How can you tell that storage has become a hot topic? For those who read The Economist, the lead article in the Aug. 12 issue entitled, Electrifying Everything, was devoted to batteries, with projections of massive investments and rapidly falling costs.

Even more telling, however, was a sold-out energy conference recently organised in San Diego. As described in an article in San Diego Union-Tribune, the event, fifth in a series, was attended by over 2,000 delegates and ran out of space for exhibitors eager to showcase their latest products. A couple of years ago, the same event at the same venue would have struggled to attract 400 attendees, with plenty of exhibition space left unused. Why the rising interest in storage? Two obvious reasons come to mind:

  • First, with so much variable renewable generation coming on line virtually everywhere, the need to store the excess output is already large and rapidly growing; and
  • Second, as the technology to store ever-larger amounts of energy improves and costs fall with massive investments and large economies of scale, there will be even more demand for storage, utility-scale as well as distributed.

Energy Storage follows the Solar trends

Just like with Solar PV, battery technology, of course, has also been known for a very long time but have been used to date mainly in high-value-added applications- think of the battery in your mobile phones or camera.

But if the lesson of solar PVs is any indication, the price of storage technologies – not one but a myriad of technologies – is now on the brink of plunging, which will give rise to more applications and greater demand.

BNEF - Energy Storage Market Growth
BNEF – Energy Storage Market Growth

Investment trends

How can one be so sure? One indicator, as The Economist explains, is the ranks of giant companies – Panasonic, LG, BYD, Samsung and others – that are making massive investments to expand energy storage capacity – mostly in batteries, but also in myriad other technologies, from super-capacitors to pumped hydro.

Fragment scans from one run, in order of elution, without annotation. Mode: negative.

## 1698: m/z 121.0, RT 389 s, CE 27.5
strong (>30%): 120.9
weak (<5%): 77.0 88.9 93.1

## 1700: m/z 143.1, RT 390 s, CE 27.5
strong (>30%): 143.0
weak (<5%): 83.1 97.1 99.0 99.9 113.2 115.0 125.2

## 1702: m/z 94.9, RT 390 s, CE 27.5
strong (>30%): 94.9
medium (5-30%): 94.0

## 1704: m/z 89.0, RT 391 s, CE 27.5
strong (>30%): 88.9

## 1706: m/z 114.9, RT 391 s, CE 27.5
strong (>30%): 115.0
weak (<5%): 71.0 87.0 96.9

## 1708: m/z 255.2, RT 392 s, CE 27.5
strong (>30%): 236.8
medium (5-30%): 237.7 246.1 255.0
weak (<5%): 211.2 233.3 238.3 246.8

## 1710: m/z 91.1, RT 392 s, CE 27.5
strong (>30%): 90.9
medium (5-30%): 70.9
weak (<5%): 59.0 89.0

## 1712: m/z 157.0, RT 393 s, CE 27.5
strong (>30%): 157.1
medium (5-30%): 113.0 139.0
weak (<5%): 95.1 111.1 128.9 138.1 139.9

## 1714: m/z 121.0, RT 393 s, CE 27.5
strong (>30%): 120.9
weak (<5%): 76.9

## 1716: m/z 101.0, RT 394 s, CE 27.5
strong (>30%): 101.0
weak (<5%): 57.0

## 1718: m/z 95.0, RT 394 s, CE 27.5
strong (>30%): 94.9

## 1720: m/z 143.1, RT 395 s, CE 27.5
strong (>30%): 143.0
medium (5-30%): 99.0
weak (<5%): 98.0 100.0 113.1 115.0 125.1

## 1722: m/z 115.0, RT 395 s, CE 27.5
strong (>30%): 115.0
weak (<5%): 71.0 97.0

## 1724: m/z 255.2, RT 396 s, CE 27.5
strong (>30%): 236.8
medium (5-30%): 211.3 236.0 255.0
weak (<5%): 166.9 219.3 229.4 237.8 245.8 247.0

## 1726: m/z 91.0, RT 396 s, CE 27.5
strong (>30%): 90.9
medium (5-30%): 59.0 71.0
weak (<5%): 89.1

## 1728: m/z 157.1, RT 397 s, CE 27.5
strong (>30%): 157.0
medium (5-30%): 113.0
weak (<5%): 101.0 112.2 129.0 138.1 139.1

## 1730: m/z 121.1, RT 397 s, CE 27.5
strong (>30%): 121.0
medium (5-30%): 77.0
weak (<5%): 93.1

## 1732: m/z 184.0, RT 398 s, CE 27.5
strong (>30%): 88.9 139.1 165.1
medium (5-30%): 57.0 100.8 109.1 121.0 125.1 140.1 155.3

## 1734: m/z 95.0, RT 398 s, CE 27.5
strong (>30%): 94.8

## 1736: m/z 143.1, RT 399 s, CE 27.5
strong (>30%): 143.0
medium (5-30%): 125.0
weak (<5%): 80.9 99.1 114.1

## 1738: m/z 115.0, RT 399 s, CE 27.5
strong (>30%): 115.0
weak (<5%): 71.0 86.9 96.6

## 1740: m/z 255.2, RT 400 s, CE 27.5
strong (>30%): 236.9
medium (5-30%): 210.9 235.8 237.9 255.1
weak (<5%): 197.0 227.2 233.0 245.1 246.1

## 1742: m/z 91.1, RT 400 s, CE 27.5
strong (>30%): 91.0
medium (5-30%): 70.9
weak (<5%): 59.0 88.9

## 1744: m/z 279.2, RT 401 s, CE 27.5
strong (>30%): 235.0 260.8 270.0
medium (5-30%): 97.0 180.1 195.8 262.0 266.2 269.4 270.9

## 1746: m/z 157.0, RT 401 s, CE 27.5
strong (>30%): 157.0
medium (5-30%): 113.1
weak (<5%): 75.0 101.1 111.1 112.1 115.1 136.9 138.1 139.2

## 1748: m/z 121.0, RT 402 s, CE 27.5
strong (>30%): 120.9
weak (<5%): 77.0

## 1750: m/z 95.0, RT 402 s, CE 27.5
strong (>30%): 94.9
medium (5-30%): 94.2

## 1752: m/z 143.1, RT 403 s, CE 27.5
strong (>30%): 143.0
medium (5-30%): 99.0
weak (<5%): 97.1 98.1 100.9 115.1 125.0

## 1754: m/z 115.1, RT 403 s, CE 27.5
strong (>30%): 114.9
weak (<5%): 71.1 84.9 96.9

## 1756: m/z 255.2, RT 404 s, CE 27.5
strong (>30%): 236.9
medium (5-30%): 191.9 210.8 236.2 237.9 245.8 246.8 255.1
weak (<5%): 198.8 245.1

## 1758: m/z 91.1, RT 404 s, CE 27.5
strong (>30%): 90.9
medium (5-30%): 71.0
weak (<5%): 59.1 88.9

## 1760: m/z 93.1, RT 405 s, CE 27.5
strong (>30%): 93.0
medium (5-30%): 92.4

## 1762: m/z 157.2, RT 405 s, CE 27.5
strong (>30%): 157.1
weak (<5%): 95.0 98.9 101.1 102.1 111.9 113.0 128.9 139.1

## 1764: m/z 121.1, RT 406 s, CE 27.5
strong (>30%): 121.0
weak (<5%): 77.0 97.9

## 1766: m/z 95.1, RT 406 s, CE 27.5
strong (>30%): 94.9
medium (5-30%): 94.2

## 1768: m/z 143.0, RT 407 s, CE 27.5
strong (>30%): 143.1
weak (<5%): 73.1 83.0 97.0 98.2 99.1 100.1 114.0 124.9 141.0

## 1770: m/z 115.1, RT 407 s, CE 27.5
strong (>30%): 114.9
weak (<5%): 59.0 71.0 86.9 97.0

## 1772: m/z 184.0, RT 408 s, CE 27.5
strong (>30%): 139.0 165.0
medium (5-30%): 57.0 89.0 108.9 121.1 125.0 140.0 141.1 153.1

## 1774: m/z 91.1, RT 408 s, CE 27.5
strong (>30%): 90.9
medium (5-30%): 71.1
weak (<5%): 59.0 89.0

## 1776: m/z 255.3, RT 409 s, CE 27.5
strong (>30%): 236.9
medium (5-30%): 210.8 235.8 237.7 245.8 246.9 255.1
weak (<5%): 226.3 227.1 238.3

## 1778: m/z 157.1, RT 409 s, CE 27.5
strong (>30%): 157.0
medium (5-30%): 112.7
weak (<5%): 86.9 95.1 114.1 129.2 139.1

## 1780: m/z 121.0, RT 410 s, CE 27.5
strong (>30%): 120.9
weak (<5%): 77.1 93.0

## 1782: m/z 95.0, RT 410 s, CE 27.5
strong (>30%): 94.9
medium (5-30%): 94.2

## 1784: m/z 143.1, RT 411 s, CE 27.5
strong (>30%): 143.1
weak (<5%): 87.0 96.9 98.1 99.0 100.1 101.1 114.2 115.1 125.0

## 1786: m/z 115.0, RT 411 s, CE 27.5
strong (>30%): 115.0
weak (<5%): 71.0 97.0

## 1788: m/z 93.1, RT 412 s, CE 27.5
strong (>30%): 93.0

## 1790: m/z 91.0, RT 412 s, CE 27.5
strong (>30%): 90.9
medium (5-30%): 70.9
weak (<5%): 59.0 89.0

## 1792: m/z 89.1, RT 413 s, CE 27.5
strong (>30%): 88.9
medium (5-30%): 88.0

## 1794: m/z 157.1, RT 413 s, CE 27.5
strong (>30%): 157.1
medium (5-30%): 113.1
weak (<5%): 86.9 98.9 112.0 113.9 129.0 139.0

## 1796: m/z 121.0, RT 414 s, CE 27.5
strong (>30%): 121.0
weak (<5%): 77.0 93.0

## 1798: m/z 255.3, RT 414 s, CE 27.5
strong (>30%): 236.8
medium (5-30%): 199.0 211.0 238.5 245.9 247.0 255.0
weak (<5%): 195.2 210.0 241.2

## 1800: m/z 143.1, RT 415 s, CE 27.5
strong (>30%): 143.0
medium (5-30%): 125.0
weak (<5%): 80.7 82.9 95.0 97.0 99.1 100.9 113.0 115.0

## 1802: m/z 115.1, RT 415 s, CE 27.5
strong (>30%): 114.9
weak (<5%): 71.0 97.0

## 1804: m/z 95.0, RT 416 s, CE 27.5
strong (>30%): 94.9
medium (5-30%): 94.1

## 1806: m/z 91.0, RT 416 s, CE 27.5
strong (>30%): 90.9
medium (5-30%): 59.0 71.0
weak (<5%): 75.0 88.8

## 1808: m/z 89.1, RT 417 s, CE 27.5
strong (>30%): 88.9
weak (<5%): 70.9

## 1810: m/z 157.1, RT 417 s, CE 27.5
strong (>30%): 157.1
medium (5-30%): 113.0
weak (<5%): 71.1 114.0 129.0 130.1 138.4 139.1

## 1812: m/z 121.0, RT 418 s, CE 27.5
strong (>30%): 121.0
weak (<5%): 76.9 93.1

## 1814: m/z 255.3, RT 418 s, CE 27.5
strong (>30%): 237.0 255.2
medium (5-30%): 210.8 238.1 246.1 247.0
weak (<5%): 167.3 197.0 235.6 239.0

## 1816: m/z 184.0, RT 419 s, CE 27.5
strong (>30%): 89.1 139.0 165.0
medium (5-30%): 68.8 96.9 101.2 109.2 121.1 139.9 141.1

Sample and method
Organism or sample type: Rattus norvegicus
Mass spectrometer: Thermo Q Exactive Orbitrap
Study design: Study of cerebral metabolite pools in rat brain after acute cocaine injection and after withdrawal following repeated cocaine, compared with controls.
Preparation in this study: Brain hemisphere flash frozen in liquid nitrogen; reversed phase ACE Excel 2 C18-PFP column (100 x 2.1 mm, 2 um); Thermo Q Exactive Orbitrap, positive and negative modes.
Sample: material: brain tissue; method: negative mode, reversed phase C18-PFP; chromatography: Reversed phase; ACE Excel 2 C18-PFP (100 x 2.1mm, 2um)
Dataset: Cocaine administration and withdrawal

Storage, after all, is not just chemical as in batteries. Energy can be stored in other forms such as pumped storage, flywheels and compressed air as well as in simple forms such as hot or chilled water/ice or in super-capacitors, which can store energy more or less instantaneously and release it quickly though not for sustained periods of time. Each type and application, of course, meets a particular need.

Price continues to fall

How likely is that storage prices will fall? The experts who follow energy storage at Nature Energy, reckon the cost of lithium-ion batteries, will drop from the $10,000/kWh in the early 1990s to $100/kWh by 2019. The indicators that storage is moving mainstream as prices fall are everywhere. In early August 2017, Ikea announced that it is expanding its solar homes partnership with London-based Solarcentury by offering energy storage to its customers in the U.K.

The collaboration will see Ikea will offer home solar battery storage packages starting at £6,925 (US$9,157), and retrofit battery prices will start at about £5,000 (US$6,612).

What’s most exciting is that Ikea’s advance into the market is likely to be just the start – distributed storage promises to get crowded as others are set to enter the market in 2018.


All told, the storage market that could generate as much as $40 billion in investments by 2024, according Bloomberg New Energy Finance (BNEF).

BNEF says the size of the market will grow exponentially from roughly 790 MW this year to as much as 45GW in seven years driven by the dire need of electricity grids virtually everywhere to cope with the rise of variable renewable generation

Opportunities for Energy Storage

The opportunities for energy storage are global; BNEF estimates that roughly 4 percent of wind energy generated in Germany is given away at negative prices.

In China, the situation is even more pressing – since there is no way to get rid of the excess renewable generation but to curtail. It has been estimated that China curtails as much as 17 percent of its renewable generation for lack of adequate transmission capacity to get the juice to major load centres.

Figures like these make it abundantly clear why batteries are going to be the next big game changer in electricity markets around the world. How much, how soon, and at what cost can be debated, but there can be little doubt about the trend any longer.

  1. The Electricity Journal – Volume 30, Issue 9, November 2017, Pages 65–66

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